What is meant by defamation?
Defamation essentially is making or publishing any Imputation to harm the reputation of a person or body. It is a dishonest false statement to discredit or put disrepute a person or body.
In examining the issue of defamation, a person’s character is considered quite different from his reputation. Character is what a man is, but reputation is what he is supposed to be in the eyes of the people or what people say he is. The former depends on the actual attributes he possesses but the latter rests on the attributes which others believe him to be in possession of. In short, a man’s opinion of himself cannot be called his reputation.
Defamation, according to IPC, is making or publishing any imputation concerning any person to harm the reputation of such [person. It can be in written, oral, sign, or graphical form. It must be made knowingly and believing that it will harm the reputation of the person against whom it is made.
What is an anticipatory bail?
Anticipatory bail is a kind of bail that a person accused of committing a non bailable offence and apprehending arrest can apply for under the Section 438 of the Criminal Procedure Code, 1973 (CrPC). It is issued by the High Court or the Court of Sessions.
Anticipatory bail is a pre-arrest bail. In the order of bail, the court gives a direction that the accused person should be released on bail in the event of his arrest by the police. No anticipatory bail can be issued after the arrest of the person.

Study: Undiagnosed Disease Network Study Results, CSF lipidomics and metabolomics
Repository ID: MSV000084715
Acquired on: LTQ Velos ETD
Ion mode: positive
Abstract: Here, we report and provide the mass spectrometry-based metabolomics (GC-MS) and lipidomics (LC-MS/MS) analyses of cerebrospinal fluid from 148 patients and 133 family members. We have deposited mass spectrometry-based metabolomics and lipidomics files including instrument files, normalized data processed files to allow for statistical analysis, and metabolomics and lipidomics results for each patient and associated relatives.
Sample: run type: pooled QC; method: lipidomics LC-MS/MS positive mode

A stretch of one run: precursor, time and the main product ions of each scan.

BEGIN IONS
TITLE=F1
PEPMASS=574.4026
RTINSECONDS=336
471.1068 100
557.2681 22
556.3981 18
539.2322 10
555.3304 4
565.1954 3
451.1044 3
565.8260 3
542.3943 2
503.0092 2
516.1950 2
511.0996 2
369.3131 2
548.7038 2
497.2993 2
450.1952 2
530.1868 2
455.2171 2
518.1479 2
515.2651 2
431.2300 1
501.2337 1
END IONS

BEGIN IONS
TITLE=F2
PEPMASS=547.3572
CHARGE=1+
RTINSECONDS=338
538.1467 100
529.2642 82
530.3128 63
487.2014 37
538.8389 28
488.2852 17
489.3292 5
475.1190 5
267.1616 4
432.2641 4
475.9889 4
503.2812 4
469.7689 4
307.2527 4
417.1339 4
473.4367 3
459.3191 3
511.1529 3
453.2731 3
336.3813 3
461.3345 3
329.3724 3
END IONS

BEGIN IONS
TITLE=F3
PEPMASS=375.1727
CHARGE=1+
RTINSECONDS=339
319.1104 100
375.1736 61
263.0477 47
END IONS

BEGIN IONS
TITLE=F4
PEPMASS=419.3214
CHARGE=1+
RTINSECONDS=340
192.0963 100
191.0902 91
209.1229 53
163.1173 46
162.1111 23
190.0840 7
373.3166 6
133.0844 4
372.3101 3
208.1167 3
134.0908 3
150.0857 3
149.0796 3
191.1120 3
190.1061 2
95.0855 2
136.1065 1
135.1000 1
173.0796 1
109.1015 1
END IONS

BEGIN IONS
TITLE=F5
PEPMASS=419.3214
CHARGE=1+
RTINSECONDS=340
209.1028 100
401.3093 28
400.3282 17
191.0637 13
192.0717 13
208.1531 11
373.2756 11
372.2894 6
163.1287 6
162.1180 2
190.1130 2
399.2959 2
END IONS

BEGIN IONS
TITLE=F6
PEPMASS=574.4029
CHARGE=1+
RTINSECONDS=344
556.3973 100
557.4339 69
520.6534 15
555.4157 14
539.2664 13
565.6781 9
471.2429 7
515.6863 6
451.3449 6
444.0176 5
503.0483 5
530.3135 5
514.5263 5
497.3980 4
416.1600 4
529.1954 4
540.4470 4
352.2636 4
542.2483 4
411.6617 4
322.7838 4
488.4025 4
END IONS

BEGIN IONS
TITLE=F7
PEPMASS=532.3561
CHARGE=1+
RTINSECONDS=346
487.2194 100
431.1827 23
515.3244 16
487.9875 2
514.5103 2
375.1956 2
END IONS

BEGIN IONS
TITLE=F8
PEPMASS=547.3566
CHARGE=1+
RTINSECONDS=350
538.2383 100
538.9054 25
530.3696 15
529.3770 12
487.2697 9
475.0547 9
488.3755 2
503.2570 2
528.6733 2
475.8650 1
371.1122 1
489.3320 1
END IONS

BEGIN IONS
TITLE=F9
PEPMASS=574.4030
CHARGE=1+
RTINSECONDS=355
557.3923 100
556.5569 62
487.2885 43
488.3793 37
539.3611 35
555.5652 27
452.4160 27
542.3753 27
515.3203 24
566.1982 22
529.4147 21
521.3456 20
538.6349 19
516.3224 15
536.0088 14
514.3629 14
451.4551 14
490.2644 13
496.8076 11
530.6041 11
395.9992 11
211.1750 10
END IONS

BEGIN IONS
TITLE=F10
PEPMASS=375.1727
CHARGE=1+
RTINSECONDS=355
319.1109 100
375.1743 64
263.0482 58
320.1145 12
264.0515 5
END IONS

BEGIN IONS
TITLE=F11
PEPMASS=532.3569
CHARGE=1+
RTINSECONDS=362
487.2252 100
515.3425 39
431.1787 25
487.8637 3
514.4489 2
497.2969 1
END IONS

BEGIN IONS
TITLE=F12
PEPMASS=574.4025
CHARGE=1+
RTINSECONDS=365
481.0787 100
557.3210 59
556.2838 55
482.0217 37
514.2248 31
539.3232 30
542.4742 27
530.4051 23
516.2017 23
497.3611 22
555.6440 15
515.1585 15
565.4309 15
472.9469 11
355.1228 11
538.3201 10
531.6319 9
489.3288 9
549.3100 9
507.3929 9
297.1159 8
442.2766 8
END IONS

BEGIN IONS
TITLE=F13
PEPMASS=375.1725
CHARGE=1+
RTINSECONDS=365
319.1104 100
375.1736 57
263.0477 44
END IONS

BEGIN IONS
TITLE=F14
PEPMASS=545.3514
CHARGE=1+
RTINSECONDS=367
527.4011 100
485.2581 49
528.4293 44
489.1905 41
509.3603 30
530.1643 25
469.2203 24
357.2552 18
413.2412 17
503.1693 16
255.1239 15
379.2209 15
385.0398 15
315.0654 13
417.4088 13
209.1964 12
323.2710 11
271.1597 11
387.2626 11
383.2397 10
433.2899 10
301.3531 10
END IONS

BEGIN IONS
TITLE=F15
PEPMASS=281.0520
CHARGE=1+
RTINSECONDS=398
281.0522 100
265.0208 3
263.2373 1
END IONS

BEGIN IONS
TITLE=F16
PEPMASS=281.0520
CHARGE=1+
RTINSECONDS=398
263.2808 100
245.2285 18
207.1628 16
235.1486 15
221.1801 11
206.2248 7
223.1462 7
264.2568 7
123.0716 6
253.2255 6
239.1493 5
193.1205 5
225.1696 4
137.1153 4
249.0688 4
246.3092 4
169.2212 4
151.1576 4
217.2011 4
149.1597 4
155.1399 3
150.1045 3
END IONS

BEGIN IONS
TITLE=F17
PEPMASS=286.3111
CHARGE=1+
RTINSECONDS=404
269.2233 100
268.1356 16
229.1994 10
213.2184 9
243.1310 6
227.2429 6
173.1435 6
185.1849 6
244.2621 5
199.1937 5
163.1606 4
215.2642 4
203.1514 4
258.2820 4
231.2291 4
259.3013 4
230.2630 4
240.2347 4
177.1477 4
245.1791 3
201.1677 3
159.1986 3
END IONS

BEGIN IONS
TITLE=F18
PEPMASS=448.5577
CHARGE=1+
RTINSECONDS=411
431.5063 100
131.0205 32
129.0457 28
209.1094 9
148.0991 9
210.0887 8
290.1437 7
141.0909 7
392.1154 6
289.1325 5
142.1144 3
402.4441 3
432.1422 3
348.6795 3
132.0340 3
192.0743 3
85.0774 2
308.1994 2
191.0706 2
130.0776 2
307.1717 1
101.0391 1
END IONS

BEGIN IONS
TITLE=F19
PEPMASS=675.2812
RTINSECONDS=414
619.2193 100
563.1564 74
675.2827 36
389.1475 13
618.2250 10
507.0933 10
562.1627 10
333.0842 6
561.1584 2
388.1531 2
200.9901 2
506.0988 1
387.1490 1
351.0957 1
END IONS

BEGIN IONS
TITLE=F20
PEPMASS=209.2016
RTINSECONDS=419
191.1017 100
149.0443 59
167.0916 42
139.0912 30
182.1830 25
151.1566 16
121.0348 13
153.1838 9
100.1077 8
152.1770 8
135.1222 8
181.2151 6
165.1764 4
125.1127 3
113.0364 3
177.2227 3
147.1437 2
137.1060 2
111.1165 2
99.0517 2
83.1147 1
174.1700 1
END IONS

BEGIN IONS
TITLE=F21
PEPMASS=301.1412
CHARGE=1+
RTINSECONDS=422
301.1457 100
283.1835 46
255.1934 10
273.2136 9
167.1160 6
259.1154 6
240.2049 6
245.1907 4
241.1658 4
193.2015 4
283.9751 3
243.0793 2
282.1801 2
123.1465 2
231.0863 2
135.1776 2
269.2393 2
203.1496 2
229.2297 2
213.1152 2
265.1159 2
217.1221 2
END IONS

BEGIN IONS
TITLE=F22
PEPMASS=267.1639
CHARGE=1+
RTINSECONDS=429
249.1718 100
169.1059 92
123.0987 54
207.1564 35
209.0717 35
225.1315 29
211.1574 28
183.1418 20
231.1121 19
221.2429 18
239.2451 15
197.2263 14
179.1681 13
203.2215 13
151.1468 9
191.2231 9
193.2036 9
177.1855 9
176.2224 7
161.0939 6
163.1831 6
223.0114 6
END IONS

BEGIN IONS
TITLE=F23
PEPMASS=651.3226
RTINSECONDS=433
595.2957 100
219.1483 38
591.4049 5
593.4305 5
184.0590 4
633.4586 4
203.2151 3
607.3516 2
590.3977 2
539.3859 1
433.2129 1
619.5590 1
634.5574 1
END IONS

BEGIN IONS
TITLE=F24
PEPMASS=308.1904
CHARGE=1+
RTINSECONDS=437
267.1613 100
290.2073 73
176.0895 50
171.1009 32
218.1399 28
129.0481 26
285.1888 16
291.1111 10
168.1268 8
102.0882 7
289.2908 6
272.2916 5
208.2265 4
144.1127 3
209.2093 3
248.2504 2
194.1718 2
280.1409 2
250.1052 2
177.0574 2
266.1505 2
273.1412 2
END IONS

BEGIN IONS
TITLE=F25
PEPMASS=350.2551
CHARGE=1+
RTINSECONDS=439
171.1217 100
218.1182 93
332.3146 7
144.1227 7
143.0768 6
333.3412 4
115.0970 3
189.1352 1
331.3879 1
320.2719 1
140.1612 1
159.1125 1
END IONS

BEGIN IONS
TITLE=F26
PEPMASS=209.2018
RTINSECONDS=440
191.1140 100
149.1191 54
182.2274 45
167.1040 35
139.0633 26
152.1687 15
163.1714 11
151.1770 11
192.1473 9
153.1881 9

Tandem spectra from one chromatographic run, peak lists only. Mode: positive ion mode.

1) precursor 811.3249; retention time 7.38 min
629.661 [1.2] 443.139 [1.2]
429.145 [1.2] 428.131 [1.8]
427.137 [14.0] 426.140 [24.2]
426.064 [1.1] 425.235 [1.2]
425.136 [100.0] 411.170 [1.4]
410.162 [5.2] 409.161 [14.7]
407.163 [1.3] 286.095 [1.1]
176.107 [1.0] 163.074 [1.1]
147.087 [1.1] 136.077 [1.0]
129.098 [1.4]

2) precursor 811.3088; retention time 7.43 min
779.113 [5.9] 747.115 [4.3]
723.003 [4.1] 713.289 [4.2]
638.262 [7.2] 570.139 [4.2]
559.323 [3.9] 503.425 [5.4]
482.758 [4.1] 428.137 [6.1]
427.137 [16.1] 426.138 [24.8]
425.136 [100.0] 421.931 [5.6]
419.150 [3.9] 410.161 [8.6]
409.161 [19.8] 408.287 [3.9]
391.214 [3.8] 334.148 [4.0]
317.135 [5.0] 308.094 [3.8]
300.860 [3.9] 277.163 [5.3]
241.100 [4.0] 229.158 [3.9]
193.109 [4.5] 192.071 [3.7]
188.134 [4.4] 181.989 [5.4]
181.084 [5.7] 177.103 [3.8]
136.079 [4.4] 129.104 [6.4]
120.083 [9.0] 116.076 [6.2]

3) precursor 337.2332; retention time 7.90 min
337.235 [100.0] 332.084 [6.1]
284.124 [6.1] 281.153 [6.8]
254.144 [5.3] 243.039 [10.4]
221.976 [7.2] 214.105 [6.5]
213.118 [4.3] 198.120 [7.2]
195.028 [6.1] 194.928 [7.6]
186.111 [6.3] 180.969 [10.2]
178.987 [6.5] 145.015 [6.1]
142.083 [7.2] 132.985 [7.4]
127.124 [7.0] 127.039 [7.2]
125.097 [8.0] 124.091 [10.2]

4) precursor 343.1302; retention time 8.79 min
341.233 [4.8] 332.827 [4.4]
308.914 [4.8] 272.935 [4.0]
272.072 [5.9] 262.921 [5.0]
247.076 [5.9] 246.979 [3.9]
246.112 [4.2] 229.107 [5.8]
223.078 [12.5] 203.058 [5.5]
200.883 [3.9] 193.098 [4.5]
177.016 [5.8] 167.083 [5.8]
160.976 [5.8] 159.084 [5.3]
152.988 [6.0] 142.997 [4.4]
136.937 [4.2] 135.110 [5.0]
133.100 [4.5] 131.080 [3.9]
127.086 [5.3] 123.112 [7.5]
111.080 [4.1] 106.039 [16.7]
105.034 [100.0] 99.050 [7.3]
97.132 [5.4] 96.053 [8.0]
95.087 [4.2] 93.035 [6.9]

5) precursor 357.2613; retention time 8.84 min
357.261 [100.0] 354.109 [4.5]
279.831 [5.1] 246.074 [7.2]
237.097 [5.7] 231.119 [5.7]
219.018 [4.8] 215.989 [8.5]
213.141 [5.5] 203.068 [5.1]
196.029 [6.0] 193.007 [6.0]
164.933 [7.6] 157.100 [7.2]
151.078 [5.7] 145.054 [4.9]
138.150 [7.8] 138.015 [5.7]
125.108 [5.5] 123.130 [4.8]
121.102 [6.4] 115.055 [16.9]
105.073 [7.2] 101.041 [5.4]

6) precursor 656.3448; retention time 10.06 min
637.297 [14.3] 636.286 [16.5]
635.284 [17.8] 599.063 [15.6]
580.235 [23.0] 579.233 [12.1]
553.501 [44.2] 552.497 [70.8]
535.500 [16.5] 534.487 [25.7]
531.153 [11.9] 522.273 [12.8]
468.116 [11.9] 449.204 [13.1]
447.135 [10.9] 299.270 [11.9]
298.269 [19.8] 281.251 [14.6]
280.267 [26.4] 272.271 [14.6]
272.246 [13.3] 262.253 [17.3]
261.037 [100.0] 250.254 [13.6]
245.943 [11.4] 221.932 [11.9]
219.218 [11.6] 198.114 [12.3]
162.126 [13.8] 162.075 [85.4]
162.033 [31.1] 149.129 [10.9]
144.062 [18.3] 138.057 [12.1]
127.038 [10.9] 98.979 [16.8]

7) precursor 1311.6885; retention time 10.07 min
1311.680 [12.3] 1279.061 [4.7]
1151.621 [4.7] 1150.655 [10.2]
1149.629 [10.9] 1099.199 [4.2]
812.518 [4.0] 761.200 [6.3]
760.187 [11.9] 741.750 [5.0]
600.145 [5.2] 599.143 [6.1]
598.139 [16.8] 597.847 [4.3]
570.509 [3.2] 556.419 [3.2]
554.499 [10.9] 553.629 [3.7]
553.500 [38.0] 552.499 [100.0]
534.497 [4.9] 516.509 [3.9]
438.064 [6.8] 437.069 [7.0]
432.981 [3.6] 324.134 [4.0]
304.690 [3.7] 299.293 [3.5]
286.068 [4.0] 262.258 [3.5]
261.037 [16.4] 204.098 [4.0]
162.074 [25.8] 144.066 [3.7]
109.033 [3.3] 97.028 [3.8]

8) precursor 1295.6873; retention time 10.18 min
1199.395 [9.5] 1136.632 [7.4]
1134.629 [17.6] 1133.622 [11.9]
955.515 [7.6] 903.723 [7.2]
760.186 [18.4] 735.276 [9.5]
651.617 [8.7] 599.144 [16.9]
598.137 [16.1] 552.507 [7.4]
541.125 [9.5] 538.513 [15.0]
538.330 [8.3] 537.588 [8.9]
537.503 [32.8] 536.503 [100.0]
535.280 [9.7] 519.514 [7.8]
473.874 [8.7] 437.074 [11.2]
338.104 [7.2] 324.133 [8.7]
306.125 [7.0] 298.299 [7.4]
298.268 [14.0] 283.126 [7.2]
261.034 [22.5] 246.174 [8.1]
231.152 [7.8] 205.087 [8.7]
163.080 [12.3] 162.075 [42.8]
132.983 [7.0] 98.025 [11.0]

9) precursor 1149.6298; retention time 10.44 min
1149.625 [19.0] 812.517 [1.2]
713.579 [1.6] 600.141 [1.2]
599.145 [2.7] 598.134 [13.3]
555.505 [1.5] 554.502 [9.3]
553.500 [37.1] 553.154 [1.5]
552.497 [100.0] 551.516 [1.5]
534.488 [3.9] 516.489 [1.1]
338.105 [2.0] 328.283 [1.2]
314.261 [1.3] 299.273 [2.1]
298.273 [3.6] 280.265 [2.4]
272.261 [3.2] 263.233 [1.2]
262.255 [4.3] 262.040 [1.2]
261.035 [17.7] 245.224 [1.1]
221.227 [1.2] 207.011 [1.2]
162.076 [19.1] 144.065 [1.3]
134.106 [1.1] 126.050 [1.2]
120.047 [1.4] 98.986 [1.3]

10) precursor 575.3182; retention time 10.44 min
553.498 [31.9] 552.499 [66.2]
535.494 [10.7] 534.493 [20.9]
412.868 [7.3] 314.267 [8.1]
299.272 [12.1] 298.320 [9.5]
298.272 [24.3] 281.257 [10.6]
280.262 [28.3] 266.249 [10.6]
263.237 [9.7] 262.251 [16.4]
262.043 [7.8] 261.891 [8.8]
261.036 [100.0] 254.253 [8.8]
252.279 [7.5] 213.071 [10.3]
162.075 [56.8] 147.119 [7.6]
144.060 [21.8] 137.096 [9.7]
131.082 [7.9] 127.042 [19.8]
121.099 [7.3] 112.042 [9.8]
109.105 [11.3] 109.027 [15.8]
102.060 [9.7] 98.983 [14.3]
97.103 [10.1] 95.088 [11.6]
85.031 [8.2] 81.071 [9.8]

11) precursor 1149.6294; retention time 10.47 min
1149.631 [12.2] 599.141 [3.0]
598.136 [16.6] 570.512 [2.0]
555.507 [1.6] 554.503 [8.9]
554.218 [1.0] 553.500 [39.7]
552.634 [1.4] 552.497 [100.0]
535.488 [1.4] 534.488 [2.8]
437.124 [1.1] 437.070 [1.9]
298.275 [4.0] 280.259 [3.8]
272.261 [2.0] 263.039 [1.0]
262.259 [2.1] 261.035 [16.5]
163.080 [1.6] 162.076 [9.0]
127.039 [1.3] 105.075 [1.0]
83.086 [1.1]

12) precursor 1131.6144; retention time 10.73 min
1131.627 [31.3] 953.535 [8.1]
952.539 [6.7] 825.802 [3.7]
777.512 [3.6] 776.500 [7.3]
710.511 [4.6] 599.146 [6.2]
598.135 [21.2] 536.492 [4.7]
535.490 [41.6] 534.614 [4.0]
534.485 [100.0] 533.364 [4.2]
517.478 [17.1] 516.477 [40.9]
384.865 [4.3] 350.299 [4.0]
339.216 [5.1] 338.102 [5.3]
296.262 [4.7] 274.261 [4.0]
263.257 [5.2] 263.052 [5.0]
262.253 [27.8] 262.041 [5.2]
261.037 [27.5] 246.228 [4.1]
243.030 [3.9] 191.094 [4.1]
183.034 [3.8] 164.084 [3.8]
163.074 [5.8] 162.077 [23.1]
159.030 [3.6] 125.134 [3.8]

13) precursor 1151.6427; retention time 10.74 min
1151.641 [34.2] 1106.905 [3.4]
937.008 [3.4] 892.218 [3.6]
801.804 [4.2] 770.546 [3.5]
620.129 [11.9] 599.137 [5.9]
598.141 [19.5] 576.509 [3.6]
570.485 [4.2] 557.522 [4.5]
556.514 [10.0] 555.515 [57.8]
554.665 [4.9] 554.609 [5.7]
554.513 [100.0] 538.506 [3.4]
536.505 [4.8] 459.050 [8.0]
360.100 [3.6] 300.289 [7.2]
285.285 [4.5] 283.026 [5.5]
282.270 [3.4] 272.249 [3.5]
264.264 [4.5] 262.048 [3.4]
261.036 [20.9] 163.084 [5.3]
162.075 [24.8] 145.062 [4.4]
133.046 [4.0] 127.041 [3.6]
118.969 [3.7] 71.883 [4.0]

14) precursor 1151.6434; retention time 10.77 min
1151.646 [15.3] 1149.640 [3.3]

Anticipatory bail is an extra ordinary privilege. It should be granted in exceptional cases only.
Evidence: What it means
The term evidence is a bit ambiguous one. It refers to what is adduced by a party in a court in order to establish a fact or its truth.
Evidence essentially refers to those things that make the truth of a disputed matter quite evident or convincing to a court.
No other reform is as important as establishing an All India Judicial Service (AIJS) in revitalising Indian judiciary. But the proposal for setting up an AIJS, in the lines of Indian Civil Service, is hanging fire for more than five decades despite there were several proposals and decisions including that of the apex court, in its favour. It is quite curious that a key judicial reform of such a magnitude remains wholly neglected at a time when more than 5000 judicial posts are lying vacant and as many as 2.3 crore cases are pending in the country. There is widespread hope that AIJS can deal with great many ills Indian judiciary face right now and revitalize it into a far more vibrant constituent of Indian governance and democracy.
Bail is the rule but not its refusal
Bail is the rule and refusal of bail is the exception. When the bail is refused the personal liberty of the citizen is deprived. Such deprivation can be done only by following the principles and procedures known to law. That means refusal of bail must be done by following due process of law. Bail can be granted at any stage of the trial.